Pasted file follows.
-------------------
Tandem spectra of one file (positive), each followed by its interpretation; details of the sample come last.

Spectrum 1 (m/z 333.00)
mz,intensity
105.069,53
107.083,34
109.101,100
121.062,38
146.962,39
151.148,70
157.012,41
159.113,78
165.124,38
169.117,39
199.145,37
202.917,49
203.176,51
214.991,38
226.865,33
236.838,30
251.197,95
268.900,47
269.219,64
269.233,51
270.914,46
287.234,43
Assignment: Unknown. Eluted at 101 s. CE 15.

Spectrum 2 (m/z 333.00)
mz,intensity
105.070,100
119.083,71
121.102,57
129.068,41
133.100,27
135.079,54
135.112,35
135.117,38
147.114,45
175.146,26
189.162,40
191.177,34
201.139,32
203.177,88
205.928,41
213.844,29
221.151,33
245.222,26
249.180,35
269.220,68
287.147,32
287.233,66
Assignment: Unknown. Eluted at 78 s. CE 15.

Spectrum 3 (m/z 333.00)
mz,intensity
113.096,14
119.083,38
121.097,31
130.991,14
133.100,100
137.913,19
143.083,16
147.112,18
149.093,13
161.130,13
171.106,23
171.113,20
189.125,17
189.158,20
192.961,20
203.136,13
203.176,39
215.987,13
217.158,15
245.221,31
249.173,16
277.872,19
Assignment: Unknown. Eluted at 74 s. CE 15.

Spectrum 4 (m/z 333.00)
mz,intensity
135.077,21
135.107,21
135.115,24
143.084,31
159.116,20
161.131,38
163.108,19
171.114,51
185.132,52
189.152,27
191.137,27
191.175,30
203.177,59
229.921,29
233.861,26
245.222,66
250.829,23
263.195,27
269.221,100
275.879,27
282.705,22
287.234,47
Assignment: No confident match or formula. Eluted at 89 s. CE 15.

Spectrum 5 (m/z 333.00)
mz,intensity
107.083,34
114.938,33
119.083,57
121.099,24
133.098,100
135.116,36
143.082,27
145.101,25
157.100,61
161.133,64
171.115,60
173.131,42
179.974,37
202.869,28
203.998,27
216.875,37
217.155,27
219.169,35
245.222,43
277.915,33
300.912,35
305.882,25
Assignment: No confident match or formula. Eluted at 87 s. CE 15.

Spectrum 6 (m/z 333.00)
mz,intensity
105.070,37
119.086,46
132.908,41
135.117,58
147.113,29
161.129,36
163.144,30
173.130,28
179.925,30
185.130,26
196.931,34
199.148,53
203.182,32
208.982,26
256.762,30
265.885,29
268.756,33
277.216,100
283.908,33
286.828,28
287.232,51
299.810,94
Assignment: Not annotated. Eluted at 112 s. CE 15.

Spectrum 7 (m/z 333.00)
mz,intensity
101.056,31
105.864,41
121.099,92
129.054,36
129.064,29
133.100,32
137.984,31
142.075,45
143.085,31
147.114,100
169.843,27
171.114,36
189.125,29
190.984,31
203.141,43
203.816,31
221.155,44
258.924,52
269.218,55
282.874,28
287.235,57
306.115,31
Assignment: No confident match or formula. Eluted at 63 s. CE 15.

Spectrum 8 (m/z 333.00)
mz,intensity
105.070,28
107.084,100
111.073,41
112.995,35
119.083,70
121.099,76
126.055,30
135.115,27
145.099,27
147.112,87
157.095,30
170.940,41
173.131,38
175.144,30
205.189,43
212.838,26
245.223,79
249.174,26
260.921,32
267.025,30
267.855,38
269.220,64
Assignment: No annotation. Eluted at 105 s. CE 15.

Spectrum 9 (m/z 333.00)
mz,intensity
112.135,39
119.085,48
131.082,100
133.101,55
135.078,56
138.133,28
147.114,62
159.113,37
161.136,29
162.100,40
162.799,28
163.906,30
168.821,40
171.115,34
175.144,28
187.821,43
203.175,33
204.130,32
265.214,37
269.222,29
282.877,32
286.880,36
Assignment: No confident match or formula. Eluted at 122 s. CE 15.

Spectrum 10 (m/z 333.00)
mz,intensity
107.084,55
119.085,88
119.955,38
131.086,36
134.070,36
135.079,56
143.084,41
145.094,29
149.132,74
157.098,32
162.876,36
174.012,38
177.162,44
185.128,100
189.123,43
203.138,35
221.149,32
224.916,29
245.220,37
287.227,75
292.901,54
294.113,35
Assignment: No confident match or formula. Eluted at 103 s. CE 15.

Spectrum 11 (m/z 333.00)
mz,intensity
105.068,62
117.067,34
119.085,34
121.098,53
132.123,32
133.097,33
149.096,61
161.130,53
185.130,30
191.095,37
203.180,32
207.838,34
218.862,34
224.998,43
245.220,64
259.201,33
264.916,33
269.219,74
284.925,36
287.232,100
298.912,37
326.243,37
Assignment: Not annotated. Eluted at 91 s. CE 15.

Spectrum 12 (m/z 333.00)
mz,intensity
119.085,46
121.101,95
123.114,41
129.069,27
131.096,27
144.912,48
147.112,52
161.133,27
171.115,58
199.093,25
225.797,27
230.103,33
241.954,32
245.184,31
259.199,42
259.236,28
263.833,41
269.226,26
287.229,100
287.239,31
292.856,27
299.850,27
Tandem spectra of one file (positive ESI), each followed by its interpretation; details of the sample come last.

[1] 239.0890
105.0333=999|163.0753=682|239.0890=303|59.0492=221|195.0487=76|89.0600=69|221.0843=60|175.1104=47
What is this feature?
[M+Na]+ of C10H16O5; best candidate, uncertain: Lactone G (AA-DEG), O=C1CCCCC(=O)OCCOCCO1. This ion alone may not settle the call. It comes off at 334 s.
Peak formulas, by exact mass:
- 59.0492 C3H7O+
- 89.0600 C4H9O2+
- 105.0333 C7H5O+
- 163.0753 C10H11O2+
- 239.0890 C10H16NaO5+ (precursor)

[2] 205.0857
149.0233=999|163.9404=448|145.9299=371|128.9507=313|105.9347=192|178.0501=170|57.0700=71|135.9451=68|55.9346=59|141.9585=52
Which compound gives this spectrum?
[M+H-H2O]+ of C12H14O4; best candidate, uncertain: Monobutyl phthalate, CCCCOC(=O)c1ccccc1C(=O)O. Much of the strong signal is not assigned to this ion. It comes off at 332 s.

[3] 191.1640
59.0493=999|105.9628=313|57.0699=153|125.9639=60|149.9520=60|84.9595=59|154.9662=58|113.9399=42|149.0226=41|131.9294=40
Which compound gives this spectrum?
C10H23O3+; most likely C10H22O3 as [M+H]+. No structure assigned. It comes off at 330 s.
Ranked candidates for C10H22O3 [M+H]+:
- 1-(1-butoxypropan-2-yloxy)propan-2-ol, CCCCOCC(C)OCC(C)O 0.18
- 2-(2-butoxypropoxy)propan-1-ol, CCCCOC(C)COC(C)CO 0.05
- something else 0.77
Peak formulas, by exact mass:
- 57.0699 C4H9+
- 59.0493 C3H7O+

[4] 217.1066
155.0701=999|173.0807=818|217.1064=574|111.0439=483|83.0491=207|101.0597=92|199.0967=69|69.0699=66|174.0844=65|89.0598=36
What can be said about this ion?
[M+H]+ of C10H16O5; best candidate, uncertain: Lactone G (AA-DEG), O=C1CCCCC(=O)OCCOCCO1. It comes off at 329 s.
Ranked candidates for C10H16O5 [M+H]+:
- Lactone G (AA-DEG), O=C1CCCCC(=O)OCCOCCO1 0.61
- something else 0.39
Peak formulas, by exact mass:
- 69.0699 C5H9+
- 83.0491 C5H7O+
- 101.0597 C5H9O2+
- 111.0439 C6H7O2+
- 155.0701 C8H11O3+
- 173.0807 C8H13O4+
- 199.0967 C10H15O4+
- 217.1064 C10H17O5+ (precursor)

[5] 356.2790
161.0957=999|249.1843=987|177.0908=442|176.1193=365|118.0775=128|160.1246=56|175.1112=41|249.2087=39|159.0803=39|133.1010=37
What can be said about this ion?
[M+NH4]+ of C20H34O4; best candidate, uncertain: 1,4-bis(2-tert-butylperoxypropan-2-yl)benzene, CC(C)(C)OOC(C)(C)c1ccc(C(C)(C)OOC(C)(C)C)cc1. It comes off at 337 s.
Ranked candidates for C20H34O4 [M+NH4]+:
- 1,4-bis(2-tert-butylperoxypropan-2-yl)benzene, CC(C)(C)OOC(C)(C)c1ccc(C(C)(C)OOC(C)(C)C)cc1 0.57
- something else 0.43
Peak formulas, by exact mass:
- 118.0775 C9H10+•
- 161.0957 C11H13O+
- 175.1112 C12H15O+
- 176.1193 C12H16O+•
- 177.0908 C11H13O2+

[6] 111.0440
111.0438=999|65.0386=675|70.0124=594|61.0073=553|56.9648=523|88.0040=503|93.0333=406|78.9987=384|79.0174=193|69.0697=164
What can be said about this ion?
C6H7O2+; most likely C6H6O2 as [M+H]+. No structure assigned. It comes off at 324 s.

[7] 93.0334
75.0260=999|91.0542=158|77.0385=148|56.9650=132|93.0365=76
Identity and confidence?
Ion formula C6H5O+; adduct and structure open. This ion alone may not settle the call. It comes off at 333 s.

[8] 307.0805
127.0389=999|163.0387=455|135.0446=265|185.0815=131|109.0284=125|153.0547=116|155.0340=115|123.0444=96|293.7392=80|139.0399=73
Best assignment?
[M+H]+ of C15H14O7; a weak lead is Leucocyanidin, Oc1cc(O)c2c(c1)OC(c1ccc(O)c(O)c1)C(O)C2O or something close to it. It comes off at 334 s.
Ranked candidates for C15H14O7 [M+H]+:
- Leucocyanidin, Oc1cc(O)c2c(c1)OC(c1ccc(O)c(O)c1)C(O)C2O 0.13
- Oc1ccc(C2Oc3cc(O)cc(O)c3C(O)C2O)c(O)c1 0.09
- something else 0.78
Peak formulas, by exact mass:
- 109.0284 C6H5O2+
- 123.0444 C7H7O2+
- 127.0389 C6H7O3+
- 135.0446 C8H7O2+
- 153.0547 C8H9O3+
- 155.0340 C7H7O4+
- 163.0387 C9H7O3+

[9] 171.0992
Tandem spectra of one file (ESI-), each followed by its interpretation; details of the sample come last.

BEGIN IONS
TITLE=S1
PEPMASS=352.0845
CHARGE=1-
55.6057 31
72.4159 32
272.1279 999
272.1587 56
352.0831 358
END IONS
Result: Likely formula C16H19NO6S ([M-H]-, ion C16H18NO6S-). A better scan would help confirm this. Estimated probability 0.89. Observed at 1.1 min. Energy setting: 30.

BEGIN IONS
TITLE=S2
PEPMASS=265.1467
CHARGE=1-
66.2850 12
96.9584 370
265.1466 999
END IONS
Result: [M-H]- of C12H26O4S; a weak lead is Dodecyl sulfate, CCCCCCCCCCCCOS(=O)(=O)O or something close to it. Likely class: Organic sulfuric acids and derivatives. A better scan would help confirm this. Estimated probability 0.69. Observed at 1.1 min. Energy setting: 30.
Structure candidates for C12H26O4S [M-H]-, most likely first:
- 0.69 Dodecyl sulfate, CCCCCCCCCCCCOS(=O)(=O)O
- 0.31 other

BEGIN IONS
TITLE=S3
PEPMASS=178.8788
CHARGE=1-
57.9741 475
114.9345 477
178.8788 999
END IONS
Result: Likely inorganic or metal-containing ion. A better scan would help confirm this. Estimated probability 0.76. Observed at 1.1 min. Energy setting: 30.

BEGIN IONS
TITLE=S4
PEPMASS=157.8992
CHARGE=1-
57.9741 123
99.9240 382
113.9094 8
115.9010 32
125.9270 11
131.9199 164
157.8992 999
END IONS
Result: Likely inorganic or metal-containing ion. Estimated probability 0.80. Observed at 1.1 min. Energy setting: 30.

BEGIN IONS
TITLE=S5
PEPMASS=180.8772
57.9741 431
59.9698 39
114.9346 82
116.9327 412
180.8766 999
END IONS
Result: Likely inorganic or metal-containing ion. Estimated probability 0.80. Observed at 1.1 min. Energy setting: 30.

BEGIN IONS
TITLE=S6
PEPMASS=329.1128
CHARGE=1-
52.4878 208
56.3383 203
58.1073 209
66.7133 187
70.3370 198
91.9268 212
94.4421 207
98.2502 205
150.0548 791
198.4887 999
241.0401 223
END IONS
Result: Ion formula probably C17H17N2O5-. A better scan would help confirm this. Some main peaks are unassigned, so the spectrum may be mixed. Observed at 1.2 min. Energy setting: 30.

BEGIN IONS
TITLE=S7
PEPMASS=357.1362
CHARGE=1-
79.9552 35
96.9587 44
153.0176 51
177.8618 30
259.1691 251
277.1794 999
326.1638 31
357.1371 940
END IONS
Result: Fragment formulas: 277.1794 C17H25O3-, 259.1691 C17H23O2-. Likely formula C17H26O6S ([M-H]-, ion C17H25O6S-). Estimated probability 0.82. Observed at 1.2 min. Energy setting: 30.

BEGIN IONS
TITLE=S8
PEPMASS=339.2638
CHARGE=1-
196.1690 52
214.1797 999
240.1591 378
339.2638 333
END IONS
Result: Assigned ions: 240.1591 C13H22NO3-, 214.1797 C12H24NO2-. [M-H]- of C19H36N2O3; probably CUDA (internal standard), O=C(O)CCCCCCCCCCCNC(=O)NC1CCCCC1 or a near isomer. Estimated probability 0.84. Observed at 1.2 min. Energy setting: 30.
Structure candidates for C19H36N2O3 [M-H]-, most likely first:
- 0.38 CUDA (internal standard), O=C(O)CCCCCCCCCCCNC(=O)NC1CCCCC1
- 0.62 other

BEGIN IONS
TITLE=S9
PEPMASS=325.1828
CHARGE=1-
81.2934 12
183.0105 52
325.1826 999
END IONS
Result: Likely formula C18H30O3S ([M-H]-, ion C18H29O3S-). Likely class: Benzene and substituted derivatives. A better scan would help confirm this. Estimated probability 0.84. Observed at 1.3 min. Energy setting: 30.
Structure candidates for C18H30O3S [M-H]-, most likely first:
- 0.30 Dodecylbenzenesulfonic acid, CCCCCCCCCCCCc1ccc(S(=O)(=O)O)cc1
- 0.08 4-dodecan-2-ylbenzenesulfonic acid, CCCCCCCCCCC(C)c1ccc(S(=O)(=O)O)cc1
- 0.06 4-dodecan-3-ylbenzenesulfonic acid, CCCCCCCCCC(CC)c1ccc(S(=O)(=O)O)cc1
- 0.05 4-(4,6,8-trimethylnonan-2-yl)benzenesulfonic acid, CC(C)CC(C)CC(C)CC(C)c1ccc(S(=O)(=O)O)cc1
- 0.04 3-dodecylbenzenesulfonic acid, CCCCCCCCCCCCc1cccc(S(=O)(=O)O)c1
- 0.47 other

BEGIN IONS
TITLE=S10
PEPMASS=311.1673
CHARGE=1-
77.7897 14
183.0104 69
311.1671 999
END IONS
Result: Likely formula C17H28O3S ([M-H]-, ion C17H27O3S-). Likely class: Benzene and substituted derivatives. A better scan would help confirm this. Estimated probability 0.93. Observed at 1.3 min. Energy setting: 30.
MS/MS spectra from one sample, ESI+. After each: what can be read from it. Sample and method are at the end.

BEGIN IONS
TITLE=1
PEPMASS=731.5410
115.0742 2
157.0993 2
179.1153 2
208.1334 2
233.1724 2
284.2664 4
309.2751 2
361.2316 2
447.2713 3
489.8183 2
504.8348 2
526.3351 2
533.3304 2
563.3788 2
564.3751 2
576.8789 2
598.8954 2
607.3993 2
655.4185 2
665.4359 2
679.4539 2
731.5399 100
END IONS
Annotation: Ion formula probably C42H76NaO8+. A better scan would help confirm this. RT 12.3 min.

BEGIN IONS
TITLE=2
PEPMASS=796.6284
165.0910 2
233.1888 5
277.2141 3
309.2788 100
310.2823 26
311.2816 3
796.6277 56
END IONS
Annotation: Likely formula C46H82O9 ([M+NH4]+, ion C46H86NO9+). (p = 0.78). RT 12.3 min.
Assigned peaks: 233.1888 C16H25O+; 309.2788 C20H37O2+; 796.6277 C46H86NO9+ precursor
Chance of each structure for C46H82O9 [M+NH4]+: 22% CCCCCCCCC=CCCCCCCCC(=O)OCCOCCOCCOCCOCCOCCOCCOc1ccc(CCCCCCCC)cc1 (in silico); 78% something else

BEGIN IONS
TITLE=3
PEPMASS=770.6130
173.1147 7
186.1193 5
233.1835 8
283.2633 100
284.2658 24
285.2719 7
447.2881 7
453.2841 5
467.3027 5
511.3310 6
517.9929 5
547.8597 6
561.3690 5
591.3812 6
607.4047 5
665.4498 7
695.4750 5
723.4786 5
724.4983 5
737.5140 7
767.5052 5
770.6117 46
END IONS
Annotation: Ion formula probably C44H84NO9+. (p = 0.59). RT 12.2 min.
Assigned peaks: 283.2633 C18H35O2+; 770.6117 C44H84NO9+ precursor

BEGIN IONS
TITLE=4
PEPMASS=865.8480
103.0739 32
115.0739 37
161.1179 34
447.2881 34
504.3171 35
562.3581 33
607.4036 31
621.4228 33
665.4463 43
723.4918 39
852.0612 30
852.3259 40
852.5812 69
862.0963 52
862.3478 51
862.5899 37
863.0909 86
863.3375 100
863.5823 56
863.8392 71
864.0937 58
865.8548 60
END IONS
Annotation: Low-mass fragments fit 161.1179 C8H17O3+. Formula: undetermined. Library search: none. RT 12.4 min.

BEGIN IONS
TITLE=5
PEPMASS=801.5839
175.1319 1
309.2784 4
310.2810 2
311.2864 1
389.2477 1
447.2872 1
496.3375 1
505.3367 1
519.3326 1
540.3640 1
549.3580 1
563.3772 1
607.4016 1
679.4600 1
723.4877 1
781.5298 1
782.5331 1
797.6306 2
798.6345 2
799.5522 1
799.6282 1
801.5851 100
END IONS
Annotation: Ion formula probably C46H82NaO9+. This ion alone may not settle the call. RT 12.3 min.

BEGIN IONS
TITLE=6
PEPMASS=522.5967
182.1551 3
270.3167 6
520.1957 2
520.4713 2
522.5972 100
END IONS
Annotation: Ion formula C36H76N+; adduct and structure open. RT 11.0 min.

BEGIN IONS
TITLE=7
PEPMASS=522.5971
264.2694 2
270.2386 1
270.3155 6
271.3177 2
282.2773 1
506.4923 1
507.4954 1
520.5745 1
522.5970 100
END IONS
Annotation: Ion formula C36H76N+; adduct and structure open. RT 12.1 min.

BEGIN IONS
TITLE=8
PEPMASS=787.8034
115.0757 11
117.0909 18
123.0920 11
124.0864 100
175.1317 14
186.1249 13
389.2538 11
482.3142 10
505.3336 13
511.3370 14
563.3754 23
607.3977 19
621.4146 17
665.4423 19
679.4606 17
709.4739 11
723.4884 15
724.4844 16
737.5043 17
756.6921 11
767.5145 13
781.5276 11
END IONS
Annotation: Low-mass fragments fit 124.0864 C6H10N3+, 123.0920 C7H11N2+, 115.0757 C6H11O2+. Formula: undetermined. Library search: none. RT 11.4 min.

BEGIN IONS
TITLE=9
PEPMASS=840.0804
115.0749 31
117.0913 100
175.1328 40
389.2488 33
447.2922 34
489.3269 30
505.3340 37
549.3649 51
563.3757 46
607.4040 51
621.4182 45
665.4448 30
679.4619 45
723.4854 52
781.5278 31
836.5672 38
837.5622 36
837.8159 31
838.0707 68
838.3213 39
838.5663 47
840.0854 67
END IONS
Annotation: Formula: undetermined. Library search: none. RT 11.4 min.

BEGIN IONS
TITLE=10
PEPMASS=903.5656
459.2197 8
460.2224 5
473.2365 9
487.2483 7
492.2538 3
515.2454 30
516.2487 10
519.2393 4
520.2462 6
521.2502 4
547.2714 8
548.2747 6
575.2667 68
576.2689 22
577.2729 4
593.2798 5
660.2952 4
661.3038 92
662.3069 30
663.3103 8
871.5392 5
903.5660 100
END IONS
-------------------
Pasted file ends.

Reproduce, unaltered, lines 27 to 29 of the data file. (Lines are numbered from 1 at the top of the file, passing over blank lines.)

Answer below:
Spectrum 2 (m/z 333.00)
mz,intensity
105.070,100